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Sweden’s Royal Court having financial difficulty


Sweden’s Royal Court is having financial problems, the Royal Court has said. The royal palaces have been severely affected by the COVID-19 pandemic. The visitors are absent, and a loss of approximately 75 per cent of the revenue is expected this year. According to the Head of Finance at the Royal Court in Sweden, it risks affecting cultural heritage.

During the spring, the royal palaces have been closed to visitors due to the COVID-19 pandemic. On 1 July, four of the eleven palaces reopened, but there will be few visitors. On a typical day during the peak season, around 10,000 visitors may visit the Royal Palace in the Old Town of Stockholm, but now there will only be between 100 and 200.

Because there will hardly be any tourists, 75 per cent of the revenue is estimated to be lost this year. In an average year, tourists generate 105 million Swedish kronor or about 9.8 million euros. This year, revenues are expected to be only 27 million kronor, which is about 2.5 million euros.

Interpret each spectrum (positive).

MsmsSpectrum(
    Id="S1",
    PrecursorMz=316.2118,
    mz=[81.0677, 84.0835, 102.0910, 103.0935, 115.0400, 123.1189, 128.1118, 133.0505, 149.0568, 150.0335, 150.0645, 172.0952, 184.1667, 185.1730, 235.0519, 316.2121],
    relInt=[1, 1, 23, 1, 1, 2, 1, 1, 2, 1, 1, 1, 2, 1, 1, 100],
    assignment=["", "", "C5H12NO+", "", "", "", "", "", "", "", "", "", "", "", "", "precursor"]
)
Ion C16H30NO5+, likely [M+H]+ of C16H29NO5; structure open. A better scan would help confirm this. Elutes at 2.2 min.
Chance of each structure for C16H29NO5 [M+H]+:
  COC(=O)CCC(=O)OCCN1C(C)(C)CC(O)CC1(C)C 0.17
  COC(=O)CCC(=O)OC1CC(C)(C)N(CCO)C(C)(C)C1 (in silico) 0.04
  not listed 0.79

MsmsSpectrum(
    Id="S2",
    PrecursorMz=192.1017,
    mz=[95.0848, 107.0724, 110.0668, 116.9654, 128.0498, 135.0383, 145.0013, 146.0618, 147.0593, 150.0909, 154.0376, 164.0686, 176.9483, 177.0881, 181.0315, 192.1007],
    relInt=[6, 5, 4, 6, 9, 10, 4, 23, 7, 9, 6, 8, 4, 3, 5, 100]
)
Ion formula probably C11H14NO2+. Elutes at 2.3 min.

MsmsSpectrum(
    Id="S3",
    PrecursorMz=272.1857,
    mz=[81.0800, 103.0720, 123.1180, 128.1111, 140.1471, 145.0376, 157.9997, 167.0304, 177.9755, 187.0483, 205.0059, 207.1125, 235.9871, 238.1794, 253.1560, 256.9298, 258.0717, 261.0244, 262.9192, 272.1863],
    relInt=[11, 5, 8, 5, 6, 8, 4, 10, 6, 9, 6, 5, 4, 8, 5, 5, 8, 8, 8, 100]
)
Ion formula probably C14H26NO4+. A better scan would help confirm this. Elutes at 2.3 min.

Drottningholm Palace. Photo: Pudelek – Own work, CC BY-SA 4.0, Wikimedia Commons

Staffan Larsson, Head of Finance at the Royal Court, has remarked to the Swedish media: “We have had a layoff so we have not hired summer employees, which is about 300 people. Then it is, of course, the case that when we have fewer employees, the maintenance of the royal parks is not in the way we normally do. It has effects on the maintenance and care of cultural heritage.”

The Swedish state provides grants to the Royal Court. One part of the subsidy goes to the Royal Family and the other part to the Royal Court to preserve the royal palaces and parks. Nevertheless, the care of the royal properties is paid with about 80 per cent of other incomes from tourism and other sources.

Gripsholm Castle. Photo: Xauxa Håkan Svensson – Own work, CC BY-SA 3.0, Wikimedia Commons

The Royal Family has not received any government subsidy to cope with the crisis, but according to the Royal Court, talks are underway with the Ministry of Finance. Staffan Larsson said: “We want nothing more than to show this fantastic cultural heritage and no one gets happier than us when we see all the people out in our parks. However, if we want to take care of them, it will cost money.”

The eleven royal properties and parks are the Royal Palace in downtown Stockholm, Drottningholm Palace and its Chinese Pavilion Gripsholm Castle, Ulriksdal Palace, Rosersberg Palace, Strömsholm Palace, Tullgarn Palace, Rosendal Palace, Haga Palace and Gustav III’s Pavilion.

About author

Senior Europe Correspondent Oskar Aanmoen has a master in military and political history of the Nordic countries. He has written five books on historical subjects and more than 700 articles for Royal Central. He has also interview both Serbian and Norwegian royals. Aanmoen is based in Oslo, Norway.